On the fourth day of a IT systems choke-up that has left customers unable to access money and in some cases unable to buy food or travel, Natwest and RBS – which both belong to the RBS group – still have no idea when the issues will be fixed.
A spokesperson said the banking group had been working overnight to fix the problems but that there was no precise timeline available: "We're going for as fast as possible," the spokesbod quipped.
A statement released mid-morning seemed to rule out the possibility that it would be fixed by the end of today:
We are continuing to experience technical issues with our systems, which is impacting a large number of our customers. As a result, money credited to accounts overnight may not be appearing on balances today.
RBS Group - which also runs Ulster Bank - stressed that the glitch was a purely technical issue. The screw-up has been pinned down to a flaw with payment-processing software, and primarily means that bank balances don't register inbound payments.
However, the knock-on effect means that a whole range of services seem to be unavailable too: customers also reported being unable to transfer money between their own bank accounts.
The RBS Group has promised that customers will not lose out financially: "We will ensure that no customers will be permanently out of pocket as a result." However many have already suffered big problems from the freeze-up in funds.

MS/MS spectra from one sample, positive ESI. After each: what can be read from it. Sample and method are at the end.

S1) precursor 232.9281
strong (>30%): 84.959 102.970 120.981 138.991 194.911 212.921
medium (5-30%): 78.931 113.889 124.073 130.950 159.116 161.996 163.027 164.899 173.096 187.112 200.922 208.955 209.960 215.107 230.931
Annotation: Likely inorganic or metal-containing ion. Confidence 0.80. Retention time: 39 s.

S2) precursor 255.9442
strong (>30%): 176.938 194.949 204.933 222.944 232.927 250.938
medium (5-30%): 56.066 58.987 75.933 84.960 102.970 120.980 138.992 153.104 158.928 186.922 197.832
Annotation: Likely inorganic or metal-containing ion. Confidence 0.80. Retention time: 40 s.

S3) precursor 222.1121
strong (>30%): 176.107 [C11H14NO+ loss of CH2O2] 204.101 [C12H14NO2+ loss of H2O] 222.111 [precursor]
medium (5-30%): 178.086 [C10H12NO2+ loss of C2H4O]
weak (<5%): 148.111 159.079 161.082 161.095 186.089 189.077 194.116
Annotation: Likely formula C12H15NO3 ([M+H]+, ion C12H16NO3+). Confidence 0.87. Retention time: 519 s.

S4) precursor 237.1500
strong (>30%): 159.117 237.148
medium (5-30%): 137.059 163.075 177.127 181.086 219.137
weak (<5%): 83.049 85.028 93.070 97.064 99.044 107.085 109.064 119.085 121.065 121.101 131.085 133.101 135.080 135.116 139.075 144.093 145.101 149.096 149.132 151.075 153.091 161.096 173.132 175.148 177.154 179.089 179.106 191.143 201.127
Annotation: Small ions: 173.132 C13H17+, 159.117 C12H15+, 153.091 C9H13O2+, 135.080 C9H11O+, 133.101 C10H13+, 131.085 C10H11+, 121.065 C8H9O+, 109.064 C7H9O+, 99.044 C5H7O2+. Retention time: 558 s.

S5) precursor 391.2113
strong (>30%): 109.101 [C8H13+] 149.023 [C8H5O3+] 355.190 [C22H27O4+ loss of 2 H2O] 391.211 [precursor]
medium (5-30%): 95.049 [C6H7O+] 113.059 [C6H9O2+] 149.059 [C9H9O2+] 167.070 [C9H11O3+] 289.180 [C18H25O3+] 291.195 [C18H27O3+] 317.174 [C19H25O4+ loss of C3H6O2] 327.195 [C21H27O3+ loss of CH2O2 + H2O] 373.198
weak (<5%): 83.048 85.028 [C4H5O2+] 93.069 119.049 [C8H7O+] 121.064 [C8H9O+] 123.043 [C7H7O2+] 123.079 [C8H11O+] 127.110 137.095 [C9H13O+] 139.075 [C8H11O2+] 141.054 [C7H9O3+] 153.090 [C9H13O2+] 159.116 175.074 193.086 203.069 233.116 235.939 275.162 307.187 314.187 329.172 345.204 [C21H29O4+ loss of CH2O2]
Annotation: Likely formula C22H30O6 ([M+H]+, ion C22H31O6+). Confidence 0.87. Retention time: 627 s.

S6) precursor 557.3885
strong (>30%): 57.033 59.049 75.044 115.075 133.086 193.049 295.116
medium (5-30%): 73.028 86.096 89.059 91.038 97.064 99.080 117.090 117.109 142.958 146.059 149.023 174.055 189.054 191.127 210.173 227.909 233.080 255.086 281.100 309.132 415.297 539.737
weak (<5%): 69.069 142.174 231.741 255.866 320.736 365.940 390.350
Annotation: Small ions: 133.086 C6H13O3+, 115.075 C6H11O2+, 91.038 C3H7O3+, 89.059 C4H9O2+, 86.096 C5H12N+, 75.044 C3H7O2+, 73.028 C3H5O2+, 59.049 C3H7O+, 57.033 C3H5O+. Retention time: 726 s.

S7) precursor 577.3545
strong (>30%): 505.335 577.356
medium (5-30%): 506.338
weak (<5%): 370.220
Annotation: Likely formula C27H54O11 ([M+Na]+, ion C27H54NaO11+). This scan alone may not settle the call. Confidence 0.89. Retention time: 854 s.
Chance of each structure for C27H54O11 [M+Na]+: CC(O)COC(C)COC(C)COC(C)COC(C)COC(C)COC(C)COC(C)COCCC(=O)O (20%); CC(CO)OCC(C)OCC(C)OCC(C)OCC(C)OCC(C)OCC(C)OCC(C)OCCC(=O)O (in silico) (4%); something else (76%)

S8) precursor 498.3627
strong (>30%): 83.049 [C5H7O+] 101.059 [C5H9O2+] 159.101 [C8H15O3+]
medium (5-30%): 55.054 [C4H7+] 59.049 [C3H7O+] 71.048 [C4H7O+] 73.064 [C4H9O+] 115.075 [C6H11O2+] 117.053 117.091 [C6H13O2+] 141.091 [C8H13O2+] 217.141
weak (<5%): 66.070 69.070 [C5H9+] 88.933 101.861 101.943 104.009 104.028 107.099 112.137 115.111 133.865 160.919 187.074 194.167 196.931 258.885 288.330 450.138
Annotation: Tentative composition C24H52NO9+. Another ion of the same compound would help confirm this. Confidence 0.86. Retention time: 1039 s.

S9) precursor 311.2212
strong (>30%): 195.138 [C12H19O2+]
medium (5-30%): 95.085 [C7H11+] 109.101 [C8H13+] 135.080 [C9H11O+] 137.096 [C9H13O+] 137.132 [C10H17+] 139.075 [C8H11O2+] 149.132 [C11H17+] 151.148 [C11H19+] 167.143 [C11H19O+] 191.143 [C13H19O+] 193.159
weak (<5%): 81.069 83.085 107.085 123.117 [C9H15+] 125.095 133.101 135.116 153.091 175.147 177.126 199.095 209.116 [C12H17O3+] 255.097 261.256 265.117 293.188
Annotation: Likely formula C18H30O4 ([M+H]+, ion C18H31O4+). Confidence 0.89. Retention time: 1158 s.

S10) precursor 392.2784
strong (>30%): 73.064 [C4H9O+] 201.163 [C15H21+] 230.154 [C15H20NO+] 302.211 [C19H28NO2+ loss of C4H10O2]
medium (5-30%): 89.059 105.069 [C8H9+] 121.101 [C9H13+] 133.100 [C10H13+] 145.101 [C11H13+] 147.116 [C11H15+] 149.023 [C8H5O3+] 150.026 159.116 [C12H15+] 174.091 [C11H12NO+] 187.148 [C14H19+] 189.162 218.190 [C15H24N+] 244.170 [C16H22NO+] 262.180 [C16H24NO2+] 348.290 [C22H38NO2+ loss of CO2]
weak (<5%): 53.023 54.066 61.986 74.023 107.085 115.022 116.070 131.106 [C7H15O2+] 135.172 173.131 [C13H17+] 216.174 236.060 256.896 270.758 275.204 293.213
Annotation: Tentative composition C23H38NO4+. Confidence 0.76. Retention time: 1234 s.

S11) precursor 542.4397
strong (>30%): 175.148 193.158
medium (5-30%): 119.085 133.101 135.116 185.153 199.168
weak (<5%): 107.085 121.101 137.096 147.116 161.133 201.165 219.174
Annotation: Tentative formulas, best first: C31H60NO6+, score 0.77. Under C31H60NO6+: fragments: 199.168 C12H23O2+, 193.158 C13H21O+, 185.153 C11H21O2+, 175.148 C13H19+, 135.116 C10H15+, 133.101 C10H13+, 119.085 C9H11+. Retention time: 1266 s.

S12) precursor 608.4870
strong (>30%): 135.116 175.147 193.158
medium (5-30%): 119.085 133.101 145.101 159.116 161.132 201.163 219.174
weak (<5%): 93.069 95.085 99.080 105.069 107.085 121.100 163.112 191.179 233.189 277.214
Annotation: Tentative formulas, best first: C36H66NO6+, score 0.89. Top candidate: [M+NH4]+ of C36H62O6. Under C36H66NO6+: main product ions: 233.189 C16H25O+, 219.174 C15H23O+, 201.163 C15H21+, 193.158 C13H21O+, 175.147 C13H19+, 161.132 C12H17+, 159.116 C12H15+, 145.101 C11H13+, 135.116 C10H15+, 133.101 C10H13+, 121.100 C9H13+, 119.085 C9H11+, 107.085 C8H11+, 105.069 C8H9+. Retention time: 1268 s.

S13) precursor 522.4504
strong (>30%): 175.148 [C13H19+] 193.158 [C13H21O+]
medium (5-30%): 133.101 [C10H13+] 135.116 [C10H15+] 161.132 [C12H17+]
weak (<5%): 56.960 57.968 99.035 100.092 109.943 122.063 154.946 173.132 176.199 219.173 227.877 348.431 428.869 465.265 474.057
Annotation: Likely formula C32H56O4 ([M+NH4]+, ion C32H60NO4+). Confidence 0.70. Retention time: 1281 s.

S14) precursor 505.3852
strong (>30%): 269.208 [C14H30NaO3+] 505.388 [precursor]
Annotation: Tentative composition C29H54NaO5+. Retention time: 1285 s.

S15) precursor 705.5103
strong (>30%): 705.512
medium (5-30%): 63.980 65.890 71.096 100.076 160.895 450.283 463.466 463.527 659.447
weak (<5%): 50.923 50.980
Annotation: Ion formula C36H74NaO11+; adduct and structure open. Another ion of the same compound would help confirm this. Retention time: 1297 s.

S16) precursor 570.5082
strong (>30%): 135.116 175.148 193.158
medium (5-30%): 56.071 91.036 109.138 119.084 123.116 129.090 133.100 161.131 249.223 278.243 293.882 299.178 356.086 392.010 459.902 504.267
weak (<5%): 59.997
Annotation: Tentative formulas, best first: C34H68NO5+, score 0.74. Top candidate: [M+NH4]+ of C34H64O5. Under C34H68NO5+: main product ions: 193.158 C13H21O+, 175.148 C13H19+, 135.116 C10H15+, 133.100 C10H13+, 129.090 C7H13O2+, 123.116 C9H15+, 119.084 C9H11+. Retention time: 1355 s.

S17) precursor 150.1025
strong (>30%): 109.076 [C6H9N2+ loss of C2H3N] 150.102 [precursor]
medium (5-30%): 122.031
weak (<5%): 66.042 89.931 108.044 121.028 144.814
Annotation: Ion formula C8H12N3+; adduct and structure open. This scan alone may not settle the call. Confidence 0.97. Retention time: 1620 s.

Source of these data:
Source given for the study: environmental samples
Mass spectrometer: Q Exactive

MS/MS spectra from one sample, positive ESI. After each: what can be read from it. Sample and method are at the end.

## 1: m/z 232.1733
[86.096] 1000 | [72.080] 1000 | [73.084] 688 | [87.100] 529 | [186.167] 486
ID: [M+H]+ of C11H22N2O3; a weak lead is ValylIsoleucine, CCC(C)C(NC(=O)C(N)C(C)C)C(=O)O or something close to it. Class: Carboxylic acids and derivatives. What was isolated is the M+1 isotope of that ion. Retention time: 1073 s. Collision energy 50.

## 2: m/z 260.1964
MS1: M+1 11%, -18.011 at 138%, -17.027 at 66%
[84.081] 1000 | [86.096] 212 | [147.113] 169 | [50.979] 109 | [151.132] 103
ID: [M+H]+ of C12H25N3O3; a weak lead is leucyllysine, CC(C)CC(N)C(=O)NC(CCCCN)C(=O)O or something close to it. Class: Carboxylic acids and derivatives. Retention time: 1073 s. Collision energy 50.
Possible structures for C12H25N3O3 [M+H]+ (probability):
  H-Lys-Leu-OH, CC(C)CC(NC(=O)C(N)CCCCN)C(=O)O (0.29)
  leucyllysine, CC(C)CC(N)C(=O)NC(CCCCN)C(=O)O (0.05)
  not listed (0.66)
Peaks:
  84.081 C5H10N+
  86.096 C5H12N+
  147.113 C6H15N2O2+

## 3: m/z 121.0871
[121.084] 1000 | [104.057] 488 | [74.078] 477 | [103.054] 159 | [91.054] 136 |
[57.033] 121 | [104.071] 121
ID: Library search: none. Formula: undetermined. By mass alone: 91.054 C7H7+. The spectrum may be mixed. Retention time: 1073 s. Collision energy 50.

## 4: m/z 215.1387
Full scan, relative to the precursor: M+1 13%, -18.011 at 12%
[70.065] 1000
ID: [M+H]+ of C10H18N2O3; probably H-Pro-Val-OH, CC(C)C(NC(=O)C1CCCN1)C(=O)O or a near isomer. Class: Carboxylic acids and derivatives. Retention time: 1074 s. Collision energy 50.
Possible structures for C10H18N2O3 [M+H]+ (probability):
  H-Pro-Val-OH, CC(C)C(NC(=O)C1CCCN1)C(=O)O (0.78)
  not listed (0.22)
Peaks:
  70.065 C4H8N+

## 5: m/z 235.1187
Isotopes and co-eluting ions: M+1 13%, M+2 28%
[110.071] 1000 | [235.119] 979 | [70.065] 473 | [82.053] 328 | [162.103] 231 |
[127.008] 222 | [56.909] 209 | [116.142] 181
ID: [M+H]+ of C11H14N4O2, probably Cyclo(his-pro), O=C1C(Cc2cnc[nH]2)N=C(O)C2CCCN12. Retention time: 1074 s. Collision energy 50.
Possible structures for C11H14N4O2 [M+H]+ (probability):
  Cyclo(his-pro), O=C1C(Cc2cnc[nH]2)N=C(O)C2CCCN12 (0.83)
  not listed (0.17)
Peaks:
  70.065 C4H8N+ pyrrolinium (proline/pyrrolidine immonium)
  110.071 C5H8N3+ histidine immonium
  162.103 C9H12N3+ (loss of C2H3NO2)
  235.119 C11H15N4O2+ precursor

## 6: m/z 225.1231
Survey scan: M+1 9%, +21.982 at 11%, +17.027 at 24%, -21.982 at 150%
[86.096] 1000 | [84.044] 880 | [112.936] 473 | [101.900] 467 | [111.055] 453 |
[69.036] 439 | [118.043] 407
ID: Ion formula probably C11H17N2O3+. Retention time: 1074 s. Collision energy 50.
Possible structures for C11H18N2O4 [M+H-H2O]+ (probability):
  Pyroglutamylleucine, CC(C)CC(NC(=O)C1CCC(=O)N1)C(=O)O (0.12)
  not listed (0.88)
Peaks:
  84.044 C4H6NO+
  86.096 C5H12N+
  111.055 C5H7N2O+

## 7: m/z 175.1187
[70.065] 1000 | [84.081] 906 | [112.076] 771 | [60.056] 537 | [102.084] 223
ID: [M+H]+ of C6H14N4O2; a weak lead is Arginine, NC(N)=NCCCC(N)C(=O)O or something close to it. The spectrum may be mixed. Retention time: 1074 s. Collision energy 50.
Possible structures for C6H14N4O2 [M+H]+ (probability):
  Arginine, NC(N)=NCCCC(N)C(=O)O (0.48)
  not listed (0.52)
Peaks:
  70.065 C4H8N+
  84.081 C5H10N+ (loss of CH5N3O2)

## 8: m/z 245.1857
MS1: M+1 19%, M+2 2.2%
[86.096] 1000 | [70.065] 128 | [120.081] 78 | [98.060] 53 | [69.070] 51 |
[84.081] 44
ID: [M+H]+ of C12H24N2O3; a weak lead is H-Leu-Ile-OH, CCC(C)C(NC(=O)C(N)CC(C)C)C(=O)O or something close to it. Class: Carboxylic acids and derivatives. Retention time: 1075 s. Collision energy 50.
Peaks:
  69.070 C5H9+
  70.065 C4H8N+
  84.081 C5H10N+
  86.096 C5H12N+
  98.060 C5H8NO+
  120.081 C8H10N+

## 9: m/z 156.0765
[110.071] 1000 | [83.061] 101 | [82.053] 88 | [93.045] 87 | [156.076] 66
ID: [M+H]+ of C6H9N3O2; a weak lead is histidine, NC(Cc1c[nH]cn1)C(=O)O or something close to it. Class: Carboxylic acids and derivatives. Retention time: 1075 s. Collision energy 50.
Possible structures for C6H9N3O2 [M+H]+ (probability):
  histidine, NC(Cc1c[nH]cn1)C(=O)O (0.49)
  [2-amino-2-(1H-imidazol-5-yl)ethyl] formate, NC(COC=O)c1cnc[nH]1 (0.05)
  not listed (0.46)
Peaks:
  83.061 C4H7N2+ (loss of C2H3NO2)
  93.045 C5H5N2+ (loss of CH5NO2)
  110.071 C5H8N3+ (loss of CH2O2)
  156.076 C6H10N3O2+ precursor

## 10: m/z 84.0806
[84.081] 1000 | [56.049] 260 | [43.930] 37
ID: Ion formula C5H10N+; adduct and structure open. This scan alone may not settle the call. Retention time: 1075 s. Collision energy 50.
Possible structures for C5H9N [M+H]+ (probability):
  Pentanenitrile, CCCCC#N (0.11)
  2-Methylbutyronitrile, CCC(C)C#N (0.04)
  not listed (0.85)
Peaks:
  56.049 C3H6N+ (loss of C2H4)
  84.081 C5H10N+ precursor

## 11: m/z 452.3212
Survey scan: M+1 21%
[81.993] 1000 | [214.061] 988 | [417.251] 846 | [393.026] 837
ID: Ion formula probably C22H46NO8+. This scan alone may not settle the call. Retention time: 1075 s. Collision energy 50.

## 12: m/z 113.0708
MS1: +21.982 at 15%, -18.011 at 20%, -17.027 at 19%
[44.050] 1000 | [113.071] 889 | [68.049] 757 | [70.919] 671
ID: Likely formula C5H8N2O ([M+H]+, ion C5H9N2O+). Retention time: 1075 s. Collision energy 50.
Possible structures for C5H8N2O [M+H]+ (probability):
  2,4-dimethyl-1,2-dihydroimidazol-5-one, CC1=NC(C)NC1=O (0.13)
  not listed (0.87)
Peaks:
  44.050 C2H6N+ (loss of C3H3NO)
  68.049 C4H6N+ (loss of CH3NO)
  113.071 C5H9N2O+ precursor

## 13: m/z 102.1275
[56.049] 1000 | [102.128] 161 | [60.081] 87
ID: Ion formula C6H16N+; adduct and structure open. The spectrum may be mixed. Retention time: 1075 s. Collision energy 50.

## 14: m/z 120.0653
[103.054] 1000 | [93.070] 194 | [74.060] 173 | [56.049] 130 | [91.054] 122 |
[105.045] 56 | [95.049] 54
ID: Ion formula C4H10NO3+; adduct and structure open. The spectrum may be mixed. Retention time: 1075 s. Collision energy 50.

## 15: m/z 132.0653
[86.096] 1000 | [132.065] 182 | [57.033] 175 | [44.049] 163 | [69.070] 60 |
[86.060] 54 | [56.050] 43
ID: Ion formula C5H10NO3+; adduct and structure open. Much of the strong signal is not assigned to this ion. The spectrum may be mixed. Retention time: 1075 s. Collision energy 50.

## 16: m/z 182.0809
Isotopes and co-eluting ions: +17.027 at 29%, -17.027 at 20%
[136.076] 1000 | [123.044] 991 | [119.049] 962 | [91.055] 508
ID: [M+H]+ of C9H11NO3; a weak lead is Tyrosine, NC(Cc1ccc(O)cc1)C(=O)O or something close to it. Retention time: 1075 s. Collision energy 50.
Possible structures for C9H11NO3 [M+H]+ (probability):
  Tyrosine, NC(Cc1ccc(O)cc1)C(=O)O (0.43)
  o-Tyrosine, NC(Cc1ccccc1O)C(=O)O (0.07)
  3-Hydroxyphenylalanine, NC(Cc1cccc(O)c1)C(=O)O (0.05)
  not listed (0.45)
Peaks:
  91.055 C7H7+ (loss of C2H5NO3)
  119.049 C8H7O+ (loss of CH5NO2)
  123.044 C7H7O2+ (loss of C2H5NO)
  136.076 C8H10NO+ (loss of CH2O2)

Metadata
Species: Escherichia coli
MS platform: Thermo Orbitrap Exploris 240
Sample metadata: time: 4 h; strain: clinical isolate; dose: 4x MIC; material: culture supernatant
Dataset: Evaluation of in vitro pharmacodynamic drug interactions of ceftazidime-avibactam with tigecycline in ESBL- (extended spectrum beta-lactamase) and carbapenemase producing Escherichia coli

Back-end sorts have been weighing in with different opinions on what caused the crash. Michael Allen, director of IT service management at Compuware, said:
The problem is that IT systems have become vastly more complex. Delivering an e-banking service could be reliant on 20 different IT systems. If even a small change is made to one of these systems, it can cause major problems for the whole banking service, which could be what's happened at NatWest. Finding the root cause of the problem is probably something NatWest is struggling with because of the complexity of the IT systems in any bank.
The Queen has been unaffected by the glitches, for although Coutts (Her Maj's bank) is part of the RBS Group, it uses different, presumably superior software, that appears to work.
RBS has cut back on permanent IT staff in the past few years: trimming 1,000 people in 2010 alone. In the effort to keep "frontline staff" available, the tech department was one area where the axe fell when the banking group was slashing the headcount. ®